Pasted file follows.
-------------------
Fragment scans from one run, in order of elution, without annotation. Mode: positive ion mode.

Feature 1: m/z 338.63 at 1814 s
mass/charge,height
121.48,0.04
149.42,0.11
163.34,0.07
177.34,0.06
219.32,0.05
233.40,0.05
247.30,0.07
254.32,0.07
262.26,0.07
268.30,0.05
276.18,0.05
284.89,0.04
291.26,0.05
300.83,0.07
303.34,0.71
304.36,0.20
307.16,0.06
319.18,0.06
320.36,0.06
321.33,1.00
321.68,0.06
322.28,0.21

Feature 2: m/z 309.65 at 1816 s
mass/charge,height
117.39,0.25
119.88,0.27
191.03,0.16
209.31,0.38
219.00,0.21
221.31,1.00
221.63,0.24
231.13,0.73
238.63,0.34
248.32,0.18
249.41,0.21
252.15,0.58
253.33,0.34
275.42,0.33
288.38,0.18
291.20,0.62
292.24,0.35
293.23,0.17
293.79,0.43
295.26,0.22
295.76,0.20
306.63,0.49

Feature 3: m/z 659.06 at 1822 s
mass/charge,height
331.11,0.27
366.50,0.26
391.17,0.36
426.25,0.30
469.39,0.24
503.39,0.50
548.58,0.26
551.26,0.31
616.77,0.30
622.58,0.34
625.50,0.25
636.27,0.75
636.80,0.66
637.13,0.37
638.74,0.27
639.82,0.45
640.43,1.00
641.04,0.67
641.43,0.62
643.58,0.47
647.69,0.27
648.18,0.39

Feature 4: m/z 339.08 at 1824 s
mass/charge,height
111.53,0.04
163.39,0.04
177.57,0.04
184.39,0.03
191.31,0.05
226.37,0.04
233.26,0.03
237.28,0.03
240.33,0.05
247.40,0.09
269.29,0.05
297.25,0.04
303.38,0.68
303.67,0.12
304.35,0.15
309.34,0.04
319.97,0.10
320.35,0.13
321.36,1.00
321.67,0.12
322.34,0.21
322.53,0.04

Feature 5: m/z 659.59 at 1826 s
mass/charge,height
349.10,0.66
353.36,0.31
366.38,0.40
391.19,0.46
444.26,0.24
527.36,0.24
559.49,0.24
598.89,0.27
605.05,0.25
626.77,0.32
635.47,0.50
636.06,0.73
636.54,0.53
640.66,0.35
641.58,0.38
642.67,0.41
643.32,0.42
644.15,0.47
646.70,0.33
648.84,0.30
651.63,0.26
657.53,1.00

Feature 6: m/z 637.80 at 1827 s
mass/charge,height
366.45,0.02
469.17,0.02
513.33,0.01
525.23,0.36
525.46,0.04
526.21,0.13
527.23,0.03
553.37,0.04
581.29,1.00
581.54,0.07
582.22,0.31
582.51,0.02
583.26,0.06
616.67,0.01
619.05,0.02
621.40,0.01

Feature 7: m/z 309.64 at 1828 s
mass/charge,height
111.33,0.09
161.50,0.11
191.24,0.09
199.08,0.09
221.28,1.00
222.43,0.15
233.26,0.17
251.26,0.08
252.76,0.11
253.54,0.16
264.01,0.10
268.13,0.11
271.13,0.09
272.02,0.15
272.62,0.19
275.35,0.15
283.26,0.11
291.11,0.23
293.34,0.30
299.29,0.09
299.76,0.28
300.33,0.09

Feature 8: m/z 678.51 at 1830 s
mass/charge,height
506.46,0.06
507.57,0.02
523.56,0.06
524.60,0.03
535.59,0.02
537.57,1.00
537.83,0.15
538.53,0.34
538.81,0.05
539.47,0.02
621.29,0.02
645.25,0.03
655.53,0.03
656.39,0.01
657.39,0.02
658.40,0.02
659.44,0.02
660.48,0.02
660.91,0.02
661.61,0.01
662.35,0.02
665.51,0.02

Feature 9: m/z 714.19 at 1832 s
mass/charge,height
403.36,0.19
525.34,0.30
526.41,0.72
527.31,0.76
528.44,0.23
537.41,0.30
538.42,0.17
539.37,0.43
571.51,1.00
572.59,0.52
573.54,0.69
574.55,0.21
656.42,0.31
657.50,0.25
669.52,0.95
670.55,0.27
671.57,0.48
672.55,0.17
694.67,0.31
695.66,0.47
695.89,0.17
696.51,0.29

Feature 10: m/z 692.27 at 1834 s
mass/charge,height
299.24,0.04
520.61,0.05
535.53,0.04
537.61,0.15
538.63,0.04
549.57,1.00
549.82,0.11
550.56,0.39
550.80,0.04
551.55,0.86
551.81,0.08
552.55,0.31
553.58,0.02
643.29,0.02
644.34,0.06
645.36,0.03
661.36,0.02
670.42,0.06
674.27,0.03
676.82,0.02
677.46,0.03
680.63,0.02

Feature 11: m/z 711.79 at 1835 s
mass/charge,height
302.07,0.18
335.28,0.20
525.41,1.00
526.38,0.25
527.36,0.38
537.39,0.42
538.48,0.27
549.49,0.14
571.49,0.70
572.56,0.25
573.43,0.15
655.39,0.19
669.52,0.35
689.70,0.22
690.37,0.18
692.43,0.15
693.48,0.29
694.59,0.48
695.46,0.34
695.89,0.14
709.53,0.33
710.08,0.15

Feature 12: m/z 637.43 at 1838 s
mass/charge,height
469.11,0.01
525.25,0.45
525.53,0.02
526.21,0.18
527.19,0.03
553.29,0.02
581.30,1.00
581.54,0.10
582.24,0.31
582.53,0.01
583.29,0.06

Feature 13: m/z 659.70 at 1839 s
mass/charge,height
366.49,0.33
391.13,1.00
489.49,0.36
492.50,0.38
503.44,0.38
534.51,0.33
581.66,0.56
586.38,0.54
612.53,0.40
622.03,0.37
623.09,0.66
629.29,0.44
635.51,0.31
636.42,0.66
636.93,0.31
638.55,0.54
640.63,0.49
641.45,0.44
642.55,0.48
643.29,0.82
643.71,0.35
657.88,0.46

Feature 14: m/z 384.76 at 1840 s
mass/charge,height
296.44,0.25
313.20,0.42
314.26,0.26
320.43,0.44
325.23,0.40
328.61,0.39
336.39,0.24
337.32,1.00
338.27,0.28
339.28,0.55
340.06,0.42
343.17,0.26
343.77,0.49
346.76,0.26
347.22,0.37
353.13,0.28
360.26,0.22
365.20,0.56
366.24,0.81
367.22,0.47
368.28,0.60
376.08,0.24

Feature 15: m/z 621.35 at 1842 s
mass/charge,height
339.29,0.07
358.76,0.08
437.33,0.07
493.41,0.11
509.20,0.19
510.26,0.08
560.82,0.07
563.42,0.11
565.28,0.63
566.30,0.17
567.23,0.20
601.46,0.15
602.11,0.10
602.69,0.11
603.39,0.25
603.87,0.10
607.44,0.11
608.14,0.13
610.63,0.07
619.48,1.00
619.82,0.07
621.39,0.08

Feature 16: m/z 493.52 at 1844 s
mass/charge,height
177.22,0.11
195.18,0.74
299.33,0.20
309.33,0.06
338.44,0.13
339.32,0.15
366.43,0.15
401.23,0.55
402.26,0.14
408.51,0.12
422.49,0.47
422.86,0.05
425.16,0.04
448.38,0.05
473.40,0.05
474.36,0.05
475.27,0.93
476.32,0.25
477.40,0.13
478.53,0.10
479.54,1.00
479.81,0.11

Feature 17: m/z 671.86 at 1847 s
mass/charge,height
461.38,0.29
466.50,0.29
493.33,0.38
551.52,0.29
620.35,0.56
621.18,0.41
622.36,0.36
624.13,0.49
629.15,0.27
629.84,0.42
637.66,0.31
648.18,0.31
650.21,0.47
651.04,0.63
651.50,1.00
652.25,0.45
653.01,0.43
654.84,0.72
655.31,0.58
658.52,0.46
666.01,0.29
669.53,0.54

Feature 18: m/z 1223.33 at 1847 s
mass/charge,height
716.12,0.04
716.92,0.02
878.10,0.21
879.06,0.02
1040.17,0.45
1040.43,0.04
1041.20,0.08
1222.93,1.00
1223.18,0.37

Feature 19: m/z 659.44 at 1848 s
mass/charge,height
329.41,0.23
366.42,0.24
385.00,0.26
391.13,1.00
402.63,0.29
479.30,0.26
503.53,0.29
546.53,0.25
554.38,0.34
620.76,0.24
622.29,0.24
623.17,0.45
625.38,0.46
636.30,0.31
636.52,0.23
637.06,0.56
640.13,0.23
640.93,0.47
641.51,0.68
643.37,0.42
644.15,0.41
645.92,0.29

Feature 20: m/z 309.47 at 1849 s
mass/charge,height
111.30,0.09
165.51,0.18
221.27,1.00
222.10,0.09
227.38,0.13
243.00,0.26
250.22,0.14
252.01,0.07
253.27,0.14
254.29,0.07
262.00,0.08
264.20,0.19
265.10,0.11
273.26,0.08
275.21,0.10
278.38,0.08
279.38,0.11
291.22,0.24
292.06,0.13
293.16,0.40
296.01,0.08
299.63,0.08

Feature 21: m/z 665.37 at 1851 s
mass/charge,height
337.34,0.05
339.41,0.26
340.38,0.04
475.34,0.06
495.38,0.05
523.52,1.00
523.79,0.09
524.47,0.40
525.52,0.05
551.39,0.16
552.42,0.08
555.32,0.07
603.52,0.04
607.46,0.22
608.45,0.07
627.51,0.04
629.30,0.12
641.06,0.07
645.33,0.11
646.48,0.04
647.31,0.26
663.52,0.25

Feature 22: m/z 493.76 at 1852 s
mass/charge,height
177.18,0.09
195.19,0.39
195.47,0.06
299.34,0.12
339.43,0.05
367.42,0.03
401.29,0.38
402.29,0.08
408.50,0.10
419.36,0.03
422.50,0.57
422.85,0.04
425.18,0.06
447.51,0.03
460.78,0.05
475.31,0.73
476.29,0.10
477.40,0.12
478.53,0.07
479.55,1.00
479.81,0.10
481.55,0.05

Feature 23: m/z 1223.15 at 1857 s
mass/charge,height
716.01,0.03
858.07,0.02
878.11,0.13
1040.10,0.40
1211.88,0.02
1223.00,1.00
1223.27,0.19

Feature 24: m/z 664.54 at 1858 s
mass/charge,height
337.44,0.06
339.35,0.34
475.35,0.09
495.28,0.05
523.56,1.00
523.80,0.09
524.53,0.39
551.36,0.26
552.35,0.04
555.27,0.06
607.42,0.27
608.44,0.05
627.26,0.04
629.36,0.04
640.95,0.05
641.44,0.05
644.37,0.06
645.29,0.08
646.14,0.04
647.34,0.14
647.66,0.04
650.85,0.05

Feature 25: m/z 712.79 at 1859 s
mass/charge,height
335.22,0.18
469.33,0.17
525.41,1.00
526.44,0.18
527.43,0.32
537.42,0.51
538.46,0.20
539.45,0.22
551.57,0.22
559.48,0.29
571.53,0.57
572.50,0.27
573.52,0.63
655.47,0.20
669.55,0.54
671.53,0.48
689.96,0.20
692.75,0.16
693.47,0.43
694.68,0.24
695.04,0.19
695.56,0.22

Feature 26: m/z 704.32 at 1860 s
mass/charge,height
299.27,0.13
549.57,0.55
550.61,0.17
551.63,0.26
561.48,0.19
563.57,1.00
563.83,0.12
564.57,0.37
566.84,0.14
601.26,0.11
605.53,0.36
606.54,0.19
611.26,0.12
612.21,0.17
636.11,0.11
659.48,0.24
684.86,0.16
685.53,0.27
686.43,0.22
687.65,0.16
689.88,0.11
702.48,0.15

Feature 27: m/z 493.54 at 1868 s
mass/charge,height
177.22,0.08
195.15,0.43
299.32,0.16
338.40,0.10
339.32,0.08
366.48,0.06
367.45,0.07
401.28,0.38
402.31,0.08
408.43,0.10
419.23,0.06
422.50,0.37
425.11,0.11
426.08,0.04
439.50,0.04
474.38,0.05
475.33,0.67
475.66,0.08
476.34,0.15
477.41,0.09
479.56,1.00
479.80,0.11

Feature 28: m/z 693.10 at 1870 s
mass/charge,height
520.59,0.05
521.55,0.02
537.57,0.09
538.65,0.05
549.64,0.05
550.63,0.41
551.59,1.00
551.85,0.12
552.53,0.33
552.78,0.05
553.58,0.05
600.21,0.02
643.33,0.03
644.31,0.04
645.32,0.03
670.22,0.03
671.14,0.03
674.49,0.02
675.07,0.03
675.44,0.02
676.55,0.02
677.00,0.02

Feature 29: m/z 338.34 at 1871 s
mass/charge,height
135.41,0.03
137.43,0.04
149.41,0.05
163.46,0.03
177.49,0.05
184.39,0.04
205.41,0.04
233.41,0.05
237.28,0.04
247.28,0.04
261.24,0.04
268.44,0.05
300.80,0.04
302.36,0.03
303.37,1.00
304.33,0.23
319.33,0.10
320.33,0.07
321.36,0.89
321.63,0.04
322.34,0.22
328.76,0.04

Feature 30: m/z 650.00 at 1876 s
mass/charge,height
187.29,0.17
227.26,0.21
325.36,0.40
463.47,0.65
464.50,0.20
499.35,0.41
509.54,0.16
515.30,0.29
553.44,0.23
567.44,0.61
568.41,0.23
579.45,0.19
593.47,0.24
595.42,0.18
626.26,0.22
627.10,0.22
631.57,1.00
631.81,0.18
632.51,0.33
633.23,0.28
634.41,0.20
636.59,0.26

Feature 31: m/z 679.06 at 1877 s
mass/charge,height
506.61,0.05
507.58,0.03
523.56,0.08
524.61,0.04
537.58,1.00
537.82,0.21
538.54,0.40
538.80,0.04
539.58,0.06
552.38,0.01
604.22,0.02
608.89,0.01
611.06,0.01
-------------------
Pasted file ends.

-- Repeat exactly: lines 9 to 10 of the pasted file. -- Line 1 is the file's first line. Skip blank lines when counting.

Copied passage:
233.40,0.05
247.30,0.07